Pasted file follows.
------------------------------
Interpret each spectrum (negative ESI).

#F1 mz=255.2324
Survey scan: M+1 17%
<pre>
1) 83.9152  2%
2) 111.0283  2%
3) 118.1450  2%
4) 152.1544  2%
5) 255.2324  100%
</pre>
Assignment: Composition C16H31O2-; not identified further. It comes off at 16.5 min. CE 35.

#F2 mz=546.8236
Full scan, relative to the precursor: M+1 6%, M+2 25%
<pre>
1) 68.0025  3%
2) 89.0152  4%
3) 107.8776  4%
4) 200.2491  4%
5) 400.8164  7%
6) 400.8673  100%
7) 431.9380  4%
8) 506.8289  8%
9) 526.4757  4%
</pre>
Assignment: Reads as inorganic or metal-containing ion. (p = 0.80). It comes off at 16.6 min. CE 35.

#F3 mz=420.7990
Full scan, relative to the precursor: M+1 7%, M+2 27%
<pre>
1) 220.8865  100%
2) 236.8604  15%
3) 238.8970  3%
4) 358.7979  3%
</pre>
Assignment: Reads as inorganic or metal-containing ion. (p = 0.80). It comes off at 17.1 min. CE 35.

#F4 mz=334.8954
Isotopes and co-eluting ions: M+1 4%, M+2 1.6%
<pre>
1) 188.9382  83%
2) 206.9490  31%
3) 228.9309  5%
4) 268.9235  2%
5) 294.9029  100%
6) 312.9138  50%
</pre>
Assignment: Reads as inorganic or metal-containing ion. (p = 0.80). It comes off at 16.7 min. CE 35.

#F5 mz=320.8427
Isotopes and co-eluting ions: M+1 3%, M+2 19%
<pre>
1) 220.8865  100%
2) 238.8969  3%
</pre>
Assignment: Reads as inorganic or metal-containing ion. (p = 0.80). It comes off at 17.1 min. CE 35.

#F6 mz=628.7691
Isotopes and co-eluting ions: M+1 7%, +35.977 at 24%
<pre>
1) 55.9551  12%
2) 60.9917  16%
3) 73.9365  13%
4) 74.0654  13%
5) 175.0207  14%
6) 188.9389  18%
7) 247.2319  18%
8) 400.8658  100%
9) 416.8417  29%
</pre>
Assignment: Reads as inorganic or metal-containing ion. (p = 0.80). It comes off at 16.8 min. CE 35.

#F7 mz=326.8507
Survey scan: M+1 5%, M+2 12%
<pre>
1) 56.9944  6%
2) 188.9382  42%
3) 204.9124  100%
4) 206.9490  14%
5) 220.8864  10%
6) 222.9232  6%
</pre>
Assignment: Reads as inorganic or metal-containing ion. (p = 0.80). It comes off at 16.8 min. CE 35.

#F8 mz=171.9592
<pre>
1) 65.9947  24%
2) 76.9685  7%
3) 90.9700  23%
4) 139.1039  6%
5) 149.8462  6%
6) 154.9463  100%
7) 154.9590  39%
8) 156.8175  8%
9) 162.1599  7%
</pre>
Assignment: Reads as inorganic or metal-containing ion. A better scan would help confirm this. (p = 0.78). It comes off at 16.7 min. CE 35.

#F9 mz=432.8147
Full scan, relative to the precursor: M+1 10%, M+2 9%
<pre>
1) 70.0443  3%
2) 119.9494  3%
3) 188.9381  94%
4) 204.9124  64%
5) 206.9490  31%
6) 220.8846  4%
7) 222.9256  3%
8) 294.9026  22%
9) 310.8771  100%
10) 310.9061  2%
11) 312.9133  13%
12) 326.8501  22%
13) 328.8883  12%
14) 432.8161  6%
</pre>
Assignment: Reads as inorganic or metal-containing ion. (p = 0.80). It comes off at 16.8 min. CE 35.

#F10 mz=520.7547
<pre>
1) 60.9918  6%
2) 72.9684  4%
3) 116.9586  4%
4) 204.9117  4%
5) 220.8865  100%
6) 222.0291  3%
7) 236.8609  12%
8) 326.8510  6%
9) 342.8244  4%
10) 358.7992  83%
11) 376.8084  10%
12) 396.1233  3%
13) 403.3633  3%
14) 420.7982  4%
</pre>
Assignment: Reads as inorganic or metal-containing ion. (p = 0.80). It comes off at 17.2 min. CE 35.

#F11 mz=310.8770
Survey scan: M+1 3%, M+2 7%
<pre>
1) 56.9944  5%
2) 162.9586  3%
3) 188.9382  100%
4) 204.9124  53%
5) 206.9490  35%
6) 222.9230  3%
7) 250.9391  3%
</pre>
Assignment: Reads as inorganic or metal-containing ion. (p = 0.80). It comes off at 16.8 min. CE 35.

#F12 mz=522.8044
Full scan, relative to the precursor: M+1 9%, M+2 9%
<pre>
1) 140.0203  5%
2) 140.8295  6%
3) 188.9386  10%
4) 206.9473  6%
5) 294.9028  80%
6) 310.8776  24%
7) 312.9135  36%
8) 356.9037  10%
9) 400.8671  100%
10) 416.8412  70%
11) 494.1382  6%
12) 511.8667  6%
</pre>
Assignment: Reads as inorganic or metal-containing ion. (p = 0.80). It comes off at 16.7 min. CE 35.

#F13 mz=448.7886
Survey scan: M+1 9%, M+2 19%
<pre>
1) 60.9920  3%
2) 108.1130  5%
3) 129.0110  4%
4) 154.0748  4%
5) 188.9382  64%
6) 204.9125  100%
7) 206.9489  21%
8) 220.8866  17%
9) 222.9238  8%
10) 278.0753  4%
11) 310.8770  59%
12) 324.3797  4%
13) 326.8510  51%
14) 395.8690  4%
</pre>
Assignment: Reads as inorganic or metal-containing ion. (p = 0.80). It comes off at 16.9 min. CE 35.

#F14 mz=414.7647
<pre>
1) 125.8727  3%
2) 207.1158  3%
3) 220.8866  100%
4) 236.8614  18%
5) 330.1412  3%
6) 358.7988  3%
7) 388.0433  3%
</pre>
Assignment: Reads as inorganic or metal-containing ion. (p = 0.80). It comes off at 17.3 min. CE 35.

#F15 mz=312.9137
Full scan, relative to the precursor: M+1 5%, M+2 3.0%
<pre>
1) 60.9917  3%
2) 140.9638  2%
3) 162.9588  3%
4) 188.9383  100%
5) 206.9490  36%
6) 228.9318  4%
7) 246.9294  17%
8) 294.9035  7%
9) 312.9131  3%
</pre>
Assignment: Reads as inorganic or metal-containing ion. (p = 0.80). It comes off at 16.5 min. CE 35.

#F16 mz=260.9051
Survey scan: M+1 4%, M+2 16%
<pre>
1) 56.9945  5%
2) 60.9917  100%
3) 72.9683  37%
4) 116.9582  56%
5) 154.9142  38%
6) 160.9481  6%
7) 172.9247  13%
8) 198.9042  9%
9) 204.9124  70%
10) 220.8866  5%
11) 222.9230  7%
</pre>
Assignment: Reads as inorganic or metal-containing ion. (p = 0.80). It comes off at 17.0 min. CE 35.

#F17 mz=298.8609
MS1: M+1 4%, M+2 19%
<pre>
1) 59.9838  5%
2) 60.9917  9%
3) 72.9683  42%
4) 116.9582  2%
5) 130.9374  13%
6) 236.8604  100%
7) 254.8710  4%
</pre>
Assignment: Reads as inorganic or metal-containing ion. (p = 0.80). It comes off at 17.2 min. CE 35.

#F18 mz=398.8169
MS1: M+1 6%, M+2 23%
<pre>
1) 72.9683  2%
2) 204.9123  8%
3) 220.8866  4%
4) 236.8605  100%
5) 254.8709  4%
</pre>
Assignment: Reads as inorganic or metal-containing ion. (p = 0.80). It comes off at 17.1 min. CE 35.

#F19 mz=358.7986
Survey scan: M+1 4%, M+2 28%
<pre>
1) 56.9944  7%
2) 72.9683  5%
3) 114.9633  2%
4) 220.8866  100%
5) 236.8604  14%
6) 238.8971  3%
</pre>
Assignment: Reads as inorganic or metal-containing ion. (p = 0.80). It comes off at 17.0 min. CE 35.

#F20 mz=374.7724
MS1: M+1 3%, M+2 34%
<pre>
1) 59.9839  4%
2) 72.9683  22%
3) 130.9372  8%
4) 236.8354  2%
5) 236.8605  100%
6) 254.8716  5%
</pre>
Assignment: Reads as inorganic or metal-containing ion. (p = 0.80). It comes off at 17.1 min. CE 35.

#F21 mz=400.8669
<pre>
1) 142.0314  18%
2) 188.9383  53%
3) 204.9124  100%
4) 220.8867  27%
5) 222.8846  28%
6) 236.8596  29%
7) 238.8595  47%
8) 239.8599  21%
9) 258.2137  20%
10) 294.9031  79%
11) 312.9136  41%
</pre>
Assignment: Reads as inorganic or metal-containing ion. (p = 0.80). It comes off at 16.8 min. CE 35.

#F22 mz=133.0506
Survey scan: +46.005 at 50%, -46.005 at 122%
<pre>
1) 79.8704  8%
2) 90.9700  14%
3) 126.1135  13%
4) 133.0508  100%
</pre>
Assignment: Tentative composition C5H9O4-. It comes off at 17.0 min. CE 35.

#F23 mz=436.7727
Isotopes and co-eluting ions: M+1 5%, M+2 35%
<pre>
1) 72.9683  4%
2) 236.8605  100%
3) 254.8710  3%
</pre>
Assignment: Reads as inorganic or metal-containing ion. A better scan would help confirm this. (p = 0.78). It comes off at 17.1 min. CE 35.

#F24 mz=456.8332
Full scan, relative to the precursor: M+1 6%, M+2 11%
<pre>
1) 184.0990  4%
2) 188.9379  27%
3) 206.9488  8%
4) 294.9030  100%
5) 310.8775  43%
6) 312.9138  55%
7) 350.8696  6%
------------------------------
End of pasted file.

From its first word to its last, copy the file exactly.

Interpret each spectrum (negative ESI).

#F1 mz=255.2324
Survey scan: M+1 17%
<pre>
1) 83.9152  2%
2) 111.0283  2%
3) 118.1450  2%
4) 152.1544  2%
5) 255.2324  100%
</pre>
Assignment: Composition C16H31O2-; not identified further. It comes off at 16.5 min. CE 35.

#F2 mz=546.8236
Full scan, relative to the precursor: M+1 6%, M+2 25%
<pre>
1) 68.0025  3%
2) 89.0152  4%
3) 107.8776  4%
4) 200.2491  4%
5) 400.8164  7%
6) 400.8673  100%
7) 431.9380  4%
8) 506.8289  8%
9) 526.4757  4%
</pre>
Assignment: Reads as inorganic or metal-containing ion. (p = 0.80). It comes off at 16.6 min. CE 35.

#F3 mz=420.7990
Full scan, relative to the precursor: M+1 7%, M+2 27%
<pre>
1) 220.8865  100%
2) 236.8604  15%
3) 238.8970  3%
4) 358.7979  3%
</pre>
Assignment: Reads as inorganic or metal-containing ion. (p = 0.80). It comes off at 17.1 min. CE 35.

#F4 mz=334.8954
Isotopes and co-eluting ions: M+1 4%, M+2 1.6%
<pre>
1) 188.9382  83%
2) 206.9490  31%
3) 228.9309  5%
4) 268.9235  2%
5) 294.9029  100%
6) 312.9138  50%
</pre>
Assignment: Reads as inorganic or metal-containing ion. (p = 0.80). It comes off at 16.7 min. CE 35.

#F5 mz=320.8427
Isotopes and co-eluting ions: M+1 3%, M+2 19%
<pre>
1) 220.8865  100%
2) 238.8969  3%
</pre>
Assignment: Reads as inorganic or metal-containing ion. (p = 0.80). It comes off at 17.1 min. CE 35.

#F6 mz=628.7691
Isotopes and co-eluting ions: M+1 7%, +35.977 at 24%
<pre>
1) 55.9551  12%
2) 60.9917  16%
3) 73.9365  13%
4) 74.0654  13%
5) 175.0207  14%
6) 188.9389  18%
7) 247.2319  18%
8) 400.8658  100%
9) 416.8417  29%
</pre>
Assignment: Reads as inorganic or metal-containing ion. (p = 0.80). It comes off at 16.8 min. CE 35.

#F7 mz=326.8507
Survey scan: M+1 5%, M+2 12%
<pre>
1) 56.9944  6%
2) 188.9382  42%
3) 204.9124  100%
4) 206.9490  14%
5) 220.8864  10%
6) 222.9232  6%
</pre>
Assignment: Reads as inorganic or metal-containing ion. (p = 0.80). It comes off at 16.8 min. CE 35.

#F8 mz=171.9592
<pre>
1) 65.9947  24%
2) 76.9685  7%
3) 90.9700  23%
4) 139.1039  6%
5) 149.8462  6%
6) 154.9463  100%
7) 154.9590  39%
8) 156.8175  8%
9) 162.1599  7%
</pre>
Assignment: Reads as inorganic or metal-containing ion. A better scan would help confirm this. (p = 0.78). It comes off at 16.7 min. CE 35.

#F9 mz=432.8147
Full scan, relative to the precursor: M+1 10%, M+2 9%
<pre>
1) 70.0443  3%
2) 119.9494  3%
3) 188.9381  94%
4) 204.9124  64%
5) 206.9490  31%
6) 220.8846  4%
7) 222.9256  3%
8) 294.9026  22%
9) 310.8771  100%
10) 310.9061  2%
11) 312.9133  13%
12) 326.8501  22%
13) 328.8883  12%
14) 432.8161  6%
</pre>
Assignment: Reads as inorganic or metal-containing ion. (p = 0.80). It comes off at 16.8 min. CE 35.

#F10 mz=520.7547
<pre>
1) 60.9918  6%
2) 72.9684  4%
3) 116.9586  4%
4) 204.9117  4%
5) 220.8865  100%
6) 222.0291  3%
7) 236.8609  12%
8) 326.8510  6%
9) 342.8244  4%
10) 358.7992  83%
11) 376.8084  10%
12) 396.1233  3%
13) 403.3633  3%
14) 420.7982  4%
</pre>
Assignment: Reads as inorganic or metal-containing ion. (p = 0.80). It comes off at 17.2 min. CE 35.

#F11 mz=310.8770
Survey scan: M+1 3%, M+2 7%
<pre>
1) 56.9944  5%
2) 162.9586  3%
3) 188.9382  100%
4) 204.9124  53%
5) 206.9490  35%
6) 222.9230  3%
7) 250.9391  3%
</pre>
Assignment: Reads as inorganic or metal-containing ion. (p = 0.80). It comes off at 16.8 min. CE 35.

#F12 mz=522.8044
Full scan, relative to the precursor: M+1 9%, M+2 9%
<pre>
1) 140.0203  5%
2) 140.8295  6%
3) 188.9386  10%
4) 206.9473  6%
5) 294.9028  80%
6) 310.8776  24%
7) 312.9135  36%
8) 356.9037  10%
9) 400.8671  100%
10) 416.8412  70%
11) 494.1382  6%
12) 511.8667  6%
</pre>
Assignment: Reads as inorganic or metal-containing ion. (p = 0.80). It comes off at 16.7 min. CE 35.

#F13 mz=448.7886
Survey scan: M+1 9%, M+2 19%
<pre>
1) 60.9920  3%
2) 108.1130  5%
3) 129.0110  4%
4) 154.0748  4%
5) 188.9382  64%
6) 204.9125  100%
7) 206.9489  21%
8) 220.8866  17%
9) 222.9238  8%
10) 278.0753  4%
11) 310.8770  59%
12) 324.3797  4%
13) 326.8510  51%
14) 395.8690  4%
</pre>
Assignment: Reads as inorganic or metal-containing ion. (p = 0.80). It comes off at 16.9 min. CE 35.

#F14 mz=414.7647
<pre>
1) 125.8727  3%
2) 207.1158  3%
3) 220.8866  100%
4) 236.8614  18%
5) 330.1412  3%
6) 358.7988  3%
7) 388.0433  3%
</pre>
Assignment: Reads as inorganic or metal-containing ion. (p = 0.80). It comes off at 17.3 min. CE 35.

#F15 mz=312.9137
Full scan, relative to the precursor: M+1 5%, M+2 3.0%
<pre>
1) 60.9917  3%
2) 140.9638  2%
3) 162.9588  3%
4) 188.9383  100%
5) 206.9490  36%
6) 228.9318  4%
7) 246.9294  17%
8) 294.9035  7%
9) 312.9131  3%
</pre>
Assignment: Reads as inorganic or metal-containing ion. (p = 0.80). It comes off at 16.5 min. CE 35.

#F16 mz=260.9051
Survey scan: M+1 4%, M+2 16%
<pre>
1) 56.9945  5%
2) 60.9917  100%
3) 72.9683  37%
4) 116.9582  56%
5) 154.9142  38%
6) 160.9481  6%
7) 172.9247  13%
8) 198.9042  9%
9) 204.9124  70%
10) 220.8866  5%
11) 222.9230  7%
</pre>
Assignment: Reads as inorganic or metal-containing ion. (p = 0.80). It comes off at 17.0 min. CE 35.

#F17 mz=298.8609
MS1: M+1 4%, M+2 19%
<pre>
1) 59.9838  5%
2) 60.9917  9%
3) 72.9683  42%
4) 116.9582  2%
5) 130.9374  13%
6) 236.8604  100%
7) 254.8710  4%
</pre>
Assignment: Reads as inorganic or metal-containing ion. (p = 0.80). It comes off at 17.2 min. CE 35.

#F18 mz=398.8169
MS1: M+1 6%, M+2 23%
<pre>
1) 72.9683  2%
2) 204.9123  8%
3) 220.8866  4%
4) 236.8605  100%
5) 254.8709  4%
</pre>
Assignment: Reads as inorganic or metal-containing ion. (p = 0.80). It comes off at 17.1 min. CE 35.

#F19 mz=358.7986
Survey scan: M+1 4%, M+2 28%
<pre>
1) 56.9944  7%
2) 72.9683  5%
3) 114.9633  2%
4) 220.8866  100%
5) 236.8604  14%
6) 238.8971  3%
</pre>
Assignment: Reads as inorganic or metal-containing ion. (p = 0.80). It comes off at 17.0 min. CE 35.

#F20 mz=374.7724
MS1: M+1 3%, M+2 34%
<pre>
1) 59.9839  4%
2) 72.9683  22%
3) 130.9372  8%
4) 236.8354  2%
5) 236.8605  100%
6) 254.8716  5%
</pre>
Assignment: Reads as inorganic or metal-containing ion. (p = 0.80). It comes off at 17.1 min. CE 35.

#F21 mz=400.8669
<pre>
1) 142.0314  18%
2) 188.9383  53%
3) 204.9124  100%
4) 220.8867  27%
5) 222.8846  28%
6) 236.8596  29%
7) 238.8595  47%
8) 239.8599  21%
9) 258.2137  20%
10) 294.9031  79%
11) 312.9136  41%
</pre>
Assignment: Reads as inorganic or metal-containing ion. (p = 0.80). It comes off at 16.8 min. CE 35.

#F22 mz=133.0506
Survey scan: +46.005 at 50%, -46.005 at 122%
<pre>
1) 79.8704  8%
2) 90.9700  14%
3) 126.1135  13%
4) 133.0508  100%
</pre>
Assignment: Tentative composition C5H9O4-. It comes off at 17.0 min. CE 35.

#F23 mz=436.7727
Isotopes and co-eluting ions: M+1 5%, M+2 35%
<pre>
1) 72.9683  4%
2) 236.8605  100%
3) 254.8710  3%
</pre>
Assignment: Reads as inorganic or metal-containing ion. A better scan would help confirm this. (p = 0.78). It comes off at 17.1 min. CE 35.

#F24 mz=456.8332
Full scan, relative to the precursor: M+1 6%, M+2 11%
<pre>
1) 184.0990  4%
2) 188.9379  27%
3) 206.9488  8%
4) 294.9030  100%
5) 310.8775  43%
6) 312.9138  55%
7) 350.8696  6%